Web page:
The Secrets of Choosing Aquatic Plants

Aquatic pond plants come in a myriad of shapes and sizes, each with their own unique appeal! Generally speaking the majority fall into one of the following categories: deep water plants; marginal plants, oxygenator plants and floating pond plants. Making the right selection depends upon where you live and the size of your pond.

In a new pond build it is important to let your water plants get used to their new surroundings before introducing Koi, goldfish and other popular pond fish species.

Tropical water lilies are probably the most beautiful of pond plants, mainly due to their large flowers and fragrant smell. They are perfect for those pond keepers who live in warmer climates, with year round sunshine. They need day time temperatures of at least 75 Fahrenheit and night time temperatures of at least 65 Fahrenheit. Alas, if you live in a colder climate you can still keep them but you will have to be prepared to bring them indoors and over winter in a frost free green house and buy some heating equipment, for the cooler night time temperatures.

Hardy water lilies, while not quite as extravagant as their tropical cousins are able to remain in the pond all year round, even in cold weather conditions. They are a hardy water plant variety capable of living in deep ponds up to 8 to 10 feet in depth.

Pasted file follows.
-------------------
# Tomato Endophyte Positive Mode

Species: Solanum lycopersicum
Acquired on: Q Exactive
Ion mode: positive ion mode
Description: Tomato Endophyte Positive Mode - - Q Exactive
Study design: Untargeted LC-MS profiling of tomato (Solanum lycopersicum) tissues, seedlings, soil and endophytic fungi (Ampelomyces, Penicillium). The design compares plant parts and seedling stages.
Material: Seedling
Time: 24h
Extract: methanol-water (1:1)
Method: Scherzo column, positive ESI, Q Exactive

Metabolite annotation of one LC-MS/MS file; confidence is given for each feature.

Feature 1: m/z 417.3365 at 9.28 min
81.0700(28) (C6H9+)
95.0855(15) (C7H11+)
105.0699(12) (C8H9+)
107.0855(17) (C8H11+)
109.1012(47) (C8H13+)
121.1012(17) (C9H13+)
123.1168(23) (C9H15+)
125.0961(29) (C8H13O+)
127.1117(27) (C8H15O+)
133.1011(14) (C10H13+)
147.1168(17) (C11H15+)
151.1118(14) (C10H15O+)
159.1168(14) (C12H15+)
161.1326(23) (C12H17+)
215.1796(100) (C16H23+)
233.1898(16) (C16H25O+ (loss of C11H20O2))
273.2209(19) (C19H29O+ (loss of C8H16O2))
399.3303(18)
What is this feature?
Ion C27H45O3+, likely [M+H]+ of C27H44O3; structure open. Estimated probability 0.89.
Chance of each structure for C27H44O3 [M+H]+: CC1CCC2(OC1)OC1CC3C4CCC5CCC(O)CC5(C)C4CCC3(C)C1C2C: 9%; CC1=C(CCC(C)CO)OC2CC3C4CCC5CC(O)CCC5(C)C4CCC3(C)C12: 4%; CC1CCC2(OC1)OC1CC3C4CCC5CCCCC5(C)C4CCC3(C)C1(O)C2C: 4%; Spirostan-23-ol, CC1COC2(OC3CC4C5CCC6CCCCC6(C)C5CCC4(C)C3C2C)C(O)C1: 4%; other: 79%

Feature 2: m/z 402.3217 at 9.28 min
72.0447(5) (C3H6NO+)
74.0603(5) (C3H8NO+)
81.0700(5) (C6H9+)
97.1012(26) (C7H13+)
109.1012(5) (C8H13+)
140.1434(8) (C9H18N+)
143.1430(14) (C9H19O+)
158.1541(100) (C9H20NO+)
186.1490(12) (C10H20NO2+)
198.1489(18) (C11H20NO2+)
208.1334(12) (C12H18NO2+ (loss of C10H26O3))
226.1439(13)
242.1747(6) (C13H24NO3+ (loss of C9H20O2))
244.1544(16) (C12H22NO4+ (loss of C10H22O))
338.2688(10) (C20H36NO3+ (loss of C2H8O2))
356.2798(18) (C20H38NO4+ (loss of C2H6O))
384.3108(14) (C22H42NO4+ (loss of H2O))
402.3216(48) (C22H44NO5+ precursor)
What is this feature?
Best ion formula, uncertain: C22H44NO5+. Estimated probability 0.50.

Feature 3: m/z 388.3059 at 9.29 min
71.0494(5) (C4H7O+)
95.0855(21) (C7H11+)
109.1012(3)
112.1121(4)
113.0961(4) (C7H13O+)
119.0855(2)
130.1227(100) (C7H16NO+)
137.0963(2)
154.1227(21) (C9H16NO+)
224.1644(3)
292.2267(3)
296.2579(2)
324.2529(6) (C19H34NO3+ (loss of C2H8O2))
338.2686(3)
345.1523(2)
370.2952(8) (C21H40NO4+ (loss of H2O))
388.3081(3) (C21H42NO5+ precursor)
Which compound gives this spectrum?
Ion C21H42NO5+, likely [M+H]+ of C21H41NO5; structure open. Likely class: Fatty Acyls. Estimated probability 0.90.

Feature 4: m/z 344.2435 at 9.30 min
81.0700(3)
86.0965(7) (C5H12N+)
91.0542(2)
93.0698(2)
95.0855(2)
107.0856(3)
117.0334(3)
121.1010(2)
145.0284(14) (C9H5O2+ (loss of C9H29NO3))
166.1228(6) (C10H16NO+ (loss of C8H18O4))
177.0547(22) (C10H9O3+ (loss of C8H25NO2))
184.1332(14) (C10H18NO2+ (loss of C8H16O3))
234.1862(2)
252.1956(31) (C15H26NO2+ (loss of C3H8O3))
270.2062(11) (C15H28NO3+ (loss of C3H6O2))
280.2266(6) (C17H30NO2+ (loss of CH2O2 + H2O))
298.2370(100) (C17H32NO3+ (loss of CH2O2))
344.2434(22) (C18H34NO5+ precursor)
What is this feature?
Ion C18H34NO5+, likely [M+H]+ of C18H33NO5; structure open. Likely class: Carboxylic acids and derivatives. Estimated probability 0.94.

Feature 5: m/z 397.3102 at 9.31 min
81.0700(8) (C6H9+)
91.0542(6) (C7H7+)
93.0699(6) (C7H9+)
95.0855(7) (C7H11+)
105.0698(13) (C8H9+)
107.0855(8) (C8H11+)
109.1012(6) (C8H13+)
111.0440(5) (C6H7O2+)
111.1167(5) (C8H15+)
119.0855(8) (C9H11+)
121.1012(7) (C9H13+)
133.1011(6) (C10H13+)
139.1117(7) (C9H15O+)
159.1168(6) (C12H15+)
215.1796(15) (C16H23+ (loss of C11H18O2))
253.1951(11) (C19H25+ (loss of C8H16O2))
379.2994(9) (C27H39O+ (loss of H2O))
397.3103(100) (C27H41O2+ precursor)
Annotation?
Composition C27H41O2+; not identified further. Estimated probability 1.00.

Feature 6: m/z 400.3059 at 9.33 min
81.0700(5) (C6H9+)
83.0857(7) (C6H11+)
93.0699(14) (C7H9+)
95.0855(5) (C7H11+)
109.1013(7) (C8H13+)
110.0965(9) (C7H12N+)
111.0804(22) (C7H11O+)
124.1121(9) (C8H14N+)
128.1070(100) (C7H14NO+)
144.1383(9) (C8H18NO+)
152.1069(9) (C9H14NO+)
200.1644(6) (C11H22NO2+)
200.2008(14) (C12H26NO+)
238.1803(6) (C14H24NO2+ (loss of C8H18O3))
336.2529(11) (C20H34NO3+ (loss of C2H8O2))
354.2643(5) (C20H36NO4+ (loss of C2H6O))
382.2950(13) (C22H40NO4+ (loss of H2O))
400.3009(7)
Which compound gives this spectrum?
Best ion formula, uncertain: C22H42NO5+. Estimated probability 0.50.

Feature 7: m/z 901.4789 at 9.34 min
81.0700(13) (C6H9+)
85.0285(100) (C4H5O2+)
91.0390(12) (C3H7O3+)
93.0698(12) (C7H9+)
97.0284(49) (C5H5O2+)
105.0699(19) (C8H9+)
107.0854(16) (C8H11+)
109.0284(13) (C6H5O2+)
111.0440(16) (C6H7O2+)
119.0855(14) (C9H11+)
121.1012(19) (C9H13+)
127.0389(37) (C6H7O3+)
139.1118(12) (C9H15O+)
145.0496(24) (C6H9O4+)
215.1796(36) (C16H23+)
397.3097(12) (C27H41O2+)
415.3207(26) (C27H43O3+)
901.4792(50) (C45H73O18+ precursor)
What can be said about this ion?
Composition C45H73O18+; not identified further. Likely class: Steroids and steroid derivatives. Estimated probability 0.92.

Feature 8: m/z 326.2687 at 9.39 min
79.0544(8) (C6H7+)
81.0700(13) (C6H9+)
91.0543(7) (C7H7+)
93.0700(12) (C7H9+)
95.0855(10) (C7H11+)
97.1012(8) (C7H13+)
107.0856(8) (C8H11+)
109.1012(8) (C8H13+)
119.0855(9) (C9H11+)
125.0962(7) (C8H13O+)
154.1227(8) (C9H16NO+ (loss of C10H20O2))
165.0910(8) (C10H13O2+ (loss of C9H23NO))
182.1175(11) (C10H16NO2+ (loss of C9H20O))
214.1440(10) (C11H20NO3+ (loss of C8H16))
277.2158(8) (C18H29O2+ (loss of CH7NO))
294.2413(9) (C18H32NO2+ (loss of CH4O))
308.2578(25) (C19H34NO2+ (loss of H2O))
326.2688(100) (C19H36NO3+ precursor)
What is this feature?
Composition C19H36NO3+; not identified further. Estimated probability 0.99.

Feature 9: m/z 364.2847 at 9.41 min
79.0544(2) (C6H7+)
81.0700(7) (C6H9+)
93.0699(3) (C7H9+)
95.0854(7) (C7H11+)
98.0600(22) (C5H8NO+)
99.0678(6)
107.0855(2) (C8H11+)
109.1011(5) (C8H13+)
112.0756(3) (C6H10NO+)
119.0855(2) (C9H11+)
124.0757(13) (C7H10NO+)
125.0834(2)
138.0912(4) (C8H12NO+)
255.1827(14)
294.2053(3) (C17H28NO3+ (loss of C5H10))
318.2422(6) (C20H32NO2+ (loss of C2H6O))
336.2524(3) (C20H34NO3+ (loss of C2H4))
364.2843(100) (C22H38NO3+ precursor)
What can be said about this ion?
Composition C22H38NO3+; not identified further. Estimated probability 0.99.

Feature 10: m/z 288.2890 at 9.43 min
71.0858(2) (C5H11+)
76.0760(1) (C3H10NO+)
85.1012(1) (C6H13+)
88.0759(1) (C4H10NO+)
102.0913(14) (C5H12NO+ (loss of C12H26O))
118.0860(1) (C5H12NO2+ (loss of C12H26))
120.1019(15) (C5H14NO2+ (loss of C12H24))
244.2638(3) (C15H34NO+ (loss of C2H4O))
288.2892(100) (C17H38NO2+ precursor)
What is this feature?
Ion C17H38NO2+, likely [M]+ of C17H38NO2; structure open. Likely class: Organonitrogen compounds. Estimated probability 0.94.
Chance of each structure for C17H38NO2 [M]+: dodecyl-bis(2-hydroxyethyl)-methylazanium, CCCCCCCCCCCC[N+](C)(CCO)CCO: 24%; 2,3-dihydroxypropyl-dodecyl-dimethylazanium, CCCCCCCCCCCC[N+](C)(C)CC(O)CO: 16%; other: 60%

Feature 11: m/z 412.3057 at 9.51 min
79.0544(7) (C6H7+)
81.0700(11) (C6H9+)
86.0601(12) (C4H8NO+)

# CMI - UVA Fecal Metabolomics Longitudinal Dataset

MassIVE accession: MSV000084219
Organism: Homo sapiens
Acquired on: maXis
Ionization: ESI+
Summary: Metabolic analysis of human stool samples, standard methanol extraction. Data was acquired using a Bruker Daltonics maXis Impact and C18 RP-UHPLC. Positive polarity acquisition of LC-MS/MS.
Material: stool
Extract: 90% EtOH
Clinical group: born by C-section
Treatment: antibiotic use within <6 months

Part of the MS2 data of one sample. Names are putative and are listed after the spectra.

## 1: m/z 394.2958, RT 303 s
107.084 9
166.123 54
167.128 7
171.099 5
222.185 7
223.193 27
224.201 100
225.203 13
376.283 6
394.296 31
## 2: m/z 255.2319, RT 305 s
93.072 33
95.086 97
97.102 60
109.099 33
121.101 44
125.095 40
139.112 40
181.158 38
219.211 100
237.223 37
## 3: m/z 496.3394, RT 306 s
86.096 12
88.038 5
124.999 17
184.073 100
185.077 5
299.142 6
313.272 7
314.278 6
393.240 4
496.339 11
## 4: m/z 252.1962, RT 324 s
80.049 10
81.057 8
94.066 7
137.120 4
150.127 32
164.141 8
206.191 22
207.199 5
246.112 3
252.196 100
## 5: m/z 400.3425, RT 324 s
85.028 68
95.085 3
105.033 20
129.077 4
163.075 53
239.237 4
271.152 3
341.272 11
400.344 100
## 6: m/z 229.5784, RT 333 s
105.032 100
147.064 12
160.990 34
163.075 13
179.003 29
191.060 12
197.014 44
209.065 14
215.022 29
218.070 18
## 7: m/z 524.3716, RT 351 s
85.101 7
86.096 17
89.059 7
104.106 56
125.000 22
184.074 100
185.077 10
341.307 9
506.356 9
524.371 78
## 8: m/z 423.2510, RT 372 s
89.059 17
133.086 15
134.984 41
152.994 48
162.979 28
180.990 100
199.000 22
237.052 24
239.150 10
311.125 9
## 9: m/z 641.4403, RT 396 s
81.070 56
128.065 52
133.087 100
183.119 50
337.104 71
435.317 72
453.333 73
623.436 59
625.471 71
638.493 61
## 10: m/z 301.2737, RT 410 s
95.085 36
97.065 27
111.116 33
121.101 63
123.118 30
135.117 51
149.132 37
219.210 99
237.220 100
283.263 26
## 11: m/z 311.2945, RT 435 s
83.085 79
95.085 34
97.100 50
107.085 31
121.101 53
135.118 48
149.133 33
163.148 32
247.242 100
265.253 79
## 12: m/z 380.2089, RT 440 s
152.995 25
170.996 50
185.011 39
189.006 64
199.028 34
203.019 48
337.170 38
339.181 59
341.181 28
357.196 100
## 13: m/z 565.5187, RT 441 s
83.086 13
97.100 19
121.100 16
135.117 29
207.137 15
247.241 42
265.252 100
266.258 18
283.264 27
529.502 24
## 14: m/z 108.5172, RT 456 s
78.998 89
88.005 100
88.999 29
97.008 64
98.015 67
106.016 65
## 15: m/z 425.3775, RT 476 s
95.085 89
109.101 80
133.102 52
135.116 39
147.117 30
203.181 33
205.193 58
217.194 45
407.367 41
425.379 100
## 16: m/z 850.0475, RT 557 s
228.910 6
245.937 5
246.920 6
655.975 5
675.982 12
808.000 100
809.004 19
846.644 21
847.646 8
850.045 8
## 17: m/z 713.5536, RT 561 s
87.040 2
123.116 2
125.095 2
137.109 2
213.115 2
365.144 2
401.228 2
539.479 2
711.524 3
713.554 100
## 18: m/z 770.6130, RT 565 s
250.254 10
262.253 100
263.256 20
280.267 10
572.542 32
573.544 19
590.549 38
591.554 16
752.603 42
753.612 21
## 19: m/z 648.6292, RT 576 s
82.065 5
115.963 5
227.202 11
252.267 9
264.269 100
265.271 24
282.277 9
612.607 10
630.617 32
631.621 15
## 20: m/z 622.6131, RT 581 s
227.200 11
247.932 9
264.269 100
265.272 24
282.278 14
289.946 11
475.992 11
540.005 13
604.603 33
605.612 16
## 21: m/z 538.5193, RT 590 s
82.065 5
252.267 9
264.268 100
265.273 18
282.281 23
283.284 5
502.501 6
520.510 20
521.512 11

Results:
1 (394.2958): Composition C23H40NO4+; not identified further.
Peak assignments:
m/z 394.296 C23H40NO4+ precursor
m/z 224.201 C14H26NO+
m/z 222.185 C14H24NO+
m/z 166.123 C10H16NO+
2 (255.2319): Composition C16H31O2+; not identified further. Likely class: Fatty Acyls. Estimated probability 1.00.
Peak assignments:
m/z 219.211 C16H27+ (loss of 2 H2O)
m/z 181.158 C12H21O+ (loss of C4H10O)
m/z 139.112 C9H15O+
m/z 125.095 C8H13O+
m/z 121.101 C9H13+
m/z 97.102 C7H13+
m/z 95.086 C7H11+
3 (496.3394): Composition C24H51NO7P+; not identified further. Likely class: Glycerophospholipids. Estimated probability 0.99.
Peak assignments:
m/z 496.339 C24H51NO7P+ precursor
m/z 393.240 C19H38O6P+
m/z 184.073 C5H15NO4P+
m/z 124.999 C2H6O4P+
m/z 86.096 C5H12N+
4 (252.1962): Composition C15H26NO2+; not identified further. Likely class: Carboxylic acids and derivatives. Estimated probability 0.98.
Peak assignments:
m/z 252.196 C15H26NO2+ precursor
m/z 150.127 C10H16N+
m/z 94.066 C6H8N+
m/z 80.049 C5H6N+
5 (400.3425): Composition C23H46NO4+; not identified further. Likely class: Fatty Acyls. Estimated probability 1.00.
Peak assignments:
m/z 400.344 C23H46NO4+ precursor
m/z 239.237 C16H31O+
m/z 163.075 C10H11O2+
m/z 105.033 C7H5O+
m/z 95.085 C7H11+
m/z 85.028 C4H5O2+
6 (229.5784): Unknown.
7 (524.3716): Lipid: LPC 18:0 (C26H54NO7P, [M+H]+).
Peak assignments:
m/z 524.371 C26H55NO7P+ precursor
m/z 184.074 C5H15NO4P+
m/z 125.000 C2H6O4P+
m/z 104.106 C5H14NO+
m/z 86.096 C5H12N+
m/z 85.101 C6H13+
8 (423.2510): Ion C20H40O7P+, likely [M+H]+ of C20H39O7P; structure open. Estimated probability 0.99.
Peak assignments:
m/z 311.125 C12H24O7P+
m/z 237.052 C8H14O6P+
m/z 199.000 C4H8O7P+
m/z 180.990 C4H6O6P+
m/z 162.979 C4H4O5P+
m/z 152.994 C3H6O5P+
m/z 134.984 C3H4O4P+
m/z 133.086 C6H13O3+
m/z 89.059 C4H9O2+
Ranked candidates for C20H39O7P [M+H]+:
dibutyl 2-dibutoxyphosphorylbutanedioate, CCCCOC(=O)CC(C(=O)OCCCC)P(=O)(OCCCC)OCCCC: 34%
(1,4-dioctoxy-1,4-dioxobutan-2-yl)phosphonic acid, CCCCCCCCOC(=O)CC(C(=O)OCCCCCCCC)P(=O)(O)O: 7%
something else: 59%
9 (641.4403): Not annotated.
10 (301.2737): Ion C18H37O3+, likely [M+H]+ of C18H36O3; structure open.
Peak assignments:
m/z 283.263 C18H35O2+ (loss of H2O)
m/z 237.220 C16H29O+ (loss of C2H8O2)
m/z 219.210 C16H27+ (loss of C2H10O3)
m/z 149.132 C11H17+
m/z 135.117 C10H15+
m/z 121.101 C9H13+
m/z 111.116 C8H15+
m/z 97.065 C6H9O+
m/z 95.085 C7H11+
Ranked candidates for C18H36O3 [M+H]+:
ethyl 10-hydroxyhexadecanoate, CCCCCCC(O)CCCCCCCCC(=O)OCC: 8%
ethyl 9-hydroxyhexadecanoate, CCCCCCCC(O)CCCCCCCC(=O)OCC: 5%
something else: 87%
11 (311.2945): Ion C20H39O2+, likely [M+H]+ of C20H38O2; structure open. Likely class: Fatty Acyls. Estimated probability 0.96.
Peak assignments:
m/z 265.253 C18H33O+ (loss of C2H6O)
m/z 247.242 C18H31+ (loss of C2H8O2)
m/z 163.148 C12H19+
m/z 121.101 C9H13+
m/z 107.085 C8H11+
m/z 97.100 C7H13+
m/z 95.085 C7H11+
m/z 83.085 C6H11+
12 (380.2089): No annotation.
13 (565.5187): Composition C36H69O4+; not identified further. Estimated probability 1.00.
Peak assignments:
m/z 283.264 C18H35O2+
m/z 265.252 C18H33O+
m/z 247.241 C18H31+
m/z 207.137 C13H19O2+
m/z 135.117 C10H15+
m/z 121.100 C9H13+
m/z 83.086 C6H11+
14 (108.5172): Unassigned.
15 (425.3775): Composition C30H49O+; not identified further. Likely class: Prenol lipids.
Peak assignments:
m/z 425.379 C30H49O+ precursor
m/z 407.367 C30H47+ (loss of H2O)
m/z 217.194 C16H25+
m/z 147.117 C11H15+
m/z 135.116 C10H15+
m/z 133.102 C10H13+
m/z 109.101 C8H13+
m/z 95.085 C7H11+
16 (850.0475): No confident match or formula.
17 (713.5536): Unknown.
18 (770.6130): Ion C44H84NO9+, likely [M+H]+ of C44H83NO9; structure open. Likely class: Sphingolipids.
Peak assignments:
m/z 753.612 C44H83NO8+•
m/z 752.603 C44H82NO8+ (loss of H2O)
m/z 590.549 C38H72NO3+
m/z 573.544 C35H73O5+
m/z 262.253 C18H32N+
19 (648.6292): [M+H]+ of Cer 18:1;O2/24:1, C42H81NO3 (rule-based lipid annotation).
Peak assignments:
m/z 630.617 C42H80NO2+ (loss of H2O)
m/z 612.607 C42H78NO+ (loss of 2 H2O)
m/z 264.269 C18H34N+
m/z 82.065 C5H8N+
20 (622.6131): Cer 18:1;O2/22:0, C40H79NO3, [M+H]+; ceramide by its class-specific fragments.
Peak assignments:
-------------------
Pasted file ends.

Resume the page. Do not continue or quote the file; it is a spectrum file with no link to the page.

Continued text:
Both tropical lily and hardy lily varieties are sun freaks and need at least 5 hours, but preferably 10 hours of daily sunshine. Regular fertilizing is recommended.

If you are fortunate enough to live in a warm climate and have a large pond that is at least 2 or 3 feet deep then you can be the proud owner of the beautiful aquatic Lotus plant. Some strains are hardier than others so make your selection wisely. If huge flowering blooms are what you are looking for then a lotus plant is a great choice! It simply stands out from the crowd.

Marginal aquatic plants, more commonly known as marginals or bog plants live in the shallow areas of your pond, in the margins where the water depth is no more than 6 inches. They also thrive in muddy areas. Popular examples of this grass like plants include the Cattail, bamboo, rush and papyrus. They need at least 3 hours of sunshine per day to keep a smile on their face.

Oxygenators are a pond friendly plant variety that provide valuable oxygen and help to control the levels of both suspended planktonic algae and filamentous string algae varieties. They are also a tasty tit bit for pond fish and are capable of toughing it through cold winter spells.

Floating pond plants such as Water hyacinths are extremely popular amongst many pond keepers. These floating aquatic plants do not need to be planted. They simply float around the pond, with roots in tow. They block out sunlight from the water surface and help to fight off blanket weed and green pond algae. They are however much like the Roman Army of ancient times in that they maraud everywhere and take over. You will need to keep this water plant species under control.